An infectious leader. A fierce, intimidating competitor. A humbling character.

And unimaginable success.

That is what the Wisconsin women’s hockey team has gotten from four years of Brianna Decker. One hundred and forty games after first putting her silver blade on the ice for UW, the standout senior center is faced with the reality that this number could be forever frozen as she enters the playoff season with her Badgers for the last time.

Where that number ends up is entirely in the hands of Decker and her teammates. Losing two games this coming weekend in the first round of the WCHA tournament would make it a lowly 142. Or it could soar as high as 148 and a spot in the NCAA title game – a place Decker is no stranger to with two trips in the past two seasons.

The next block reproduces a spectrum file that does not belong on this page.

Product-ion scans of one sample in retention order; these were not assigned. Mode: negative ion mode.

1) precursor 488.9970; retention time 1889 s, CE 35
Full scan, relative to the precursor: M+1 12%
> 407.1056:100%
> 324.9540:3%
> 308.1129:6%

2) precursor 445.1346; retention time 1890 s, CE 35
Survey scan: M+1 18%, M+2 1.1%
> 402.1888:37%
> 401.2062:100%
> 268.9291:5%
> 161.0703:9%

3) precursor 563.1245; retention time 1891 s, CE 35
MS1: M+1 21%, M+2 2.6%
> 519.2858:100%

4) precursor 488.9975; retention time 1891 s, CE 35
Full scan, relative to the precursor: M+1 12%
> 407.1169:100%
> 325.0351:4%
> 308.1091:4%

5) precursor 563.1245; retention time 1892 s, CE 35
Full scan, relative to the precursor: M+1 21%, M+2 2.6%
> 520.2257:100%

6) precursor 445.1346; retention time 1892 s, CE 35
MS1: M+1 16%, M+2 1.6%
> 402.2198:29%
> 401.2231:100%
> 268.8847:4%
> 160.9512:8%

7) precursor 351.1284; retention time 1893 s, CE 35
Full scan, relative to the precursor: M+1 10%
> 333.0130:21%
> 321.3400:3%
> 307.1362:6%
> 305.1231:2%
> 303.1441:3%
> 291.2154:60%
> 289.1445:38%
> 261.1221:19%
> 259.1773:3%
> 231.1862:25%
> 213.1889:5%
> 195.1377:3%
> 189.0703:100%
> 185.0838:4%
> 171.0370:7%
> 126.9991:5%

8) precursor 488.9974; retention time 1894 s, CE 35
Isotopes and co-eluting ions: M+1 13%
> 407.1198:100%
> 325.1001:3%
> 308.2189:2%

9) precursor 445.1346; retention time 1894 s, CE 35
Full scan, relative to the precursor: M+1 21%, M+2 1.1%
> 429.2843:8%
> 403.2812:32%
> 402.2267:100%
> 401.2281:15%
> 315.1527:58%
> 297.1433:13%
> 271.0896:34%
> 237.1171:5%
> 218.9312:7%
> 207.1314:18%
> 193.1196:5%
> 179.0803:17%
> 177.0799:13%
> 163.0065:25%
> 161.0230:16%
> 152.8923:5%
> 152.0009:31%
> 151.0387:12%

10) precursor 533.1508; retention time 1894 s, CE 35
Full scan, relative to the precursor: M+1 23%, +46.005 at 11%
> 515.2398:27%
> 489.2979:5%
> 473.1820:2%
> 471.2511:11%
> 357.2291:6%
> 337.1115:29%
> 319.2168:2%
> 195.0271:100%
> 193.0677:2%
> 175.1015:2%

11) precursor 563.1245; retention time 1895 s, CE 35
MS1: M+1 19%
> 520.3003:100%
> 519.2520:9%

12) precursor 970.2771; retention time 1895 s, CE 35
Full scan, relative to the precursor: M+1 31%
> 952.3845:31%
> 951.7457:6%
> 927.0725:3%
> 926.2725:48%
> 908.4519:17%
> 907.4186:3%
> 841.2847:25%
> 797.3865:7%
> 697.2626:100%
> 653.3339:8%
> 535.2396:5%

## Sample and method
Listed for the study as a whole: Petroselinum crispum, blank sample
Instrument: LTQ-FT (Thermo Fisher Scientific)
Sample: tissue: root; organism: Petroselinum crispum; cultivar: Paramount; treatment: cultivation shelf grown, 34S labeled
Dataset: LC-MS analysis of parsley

But it is up to this ambitious Badgers team (21-9-2) and their fearless leader as to where this season, and her UW career, will meet its end.

For Decker, the storybook ending with one last championship on the ice would be her obvious choice, but what matters more is the moments off the ice in between.

“Win the national championship, of course,” she said about her final hopes for her time at UW. “But I think I want to just continue to have fun. I think we have a lot of fun on the team and I want to carry that with us no matter what.”

“Yeah, she has always been competitive”

What separates the 2012 Patty Kazmaier Award winner – given to Decker as college hockey’s top women’s player after leading the nation in goals (37) and tying for most points (82) last season – from most other hockey players is her unparalleled competitiveness that, when unleashed each time the puck drops, can’t be taken away.

“Stubborn, it’s between that and being so competitive,” head coach Mark Johnson said with a chuckle. “Whether we are playing ping pong or video games or on the ice playing shinny hockey, she wants to win, and I think that’s what ultimately drives her is that competitiveness.”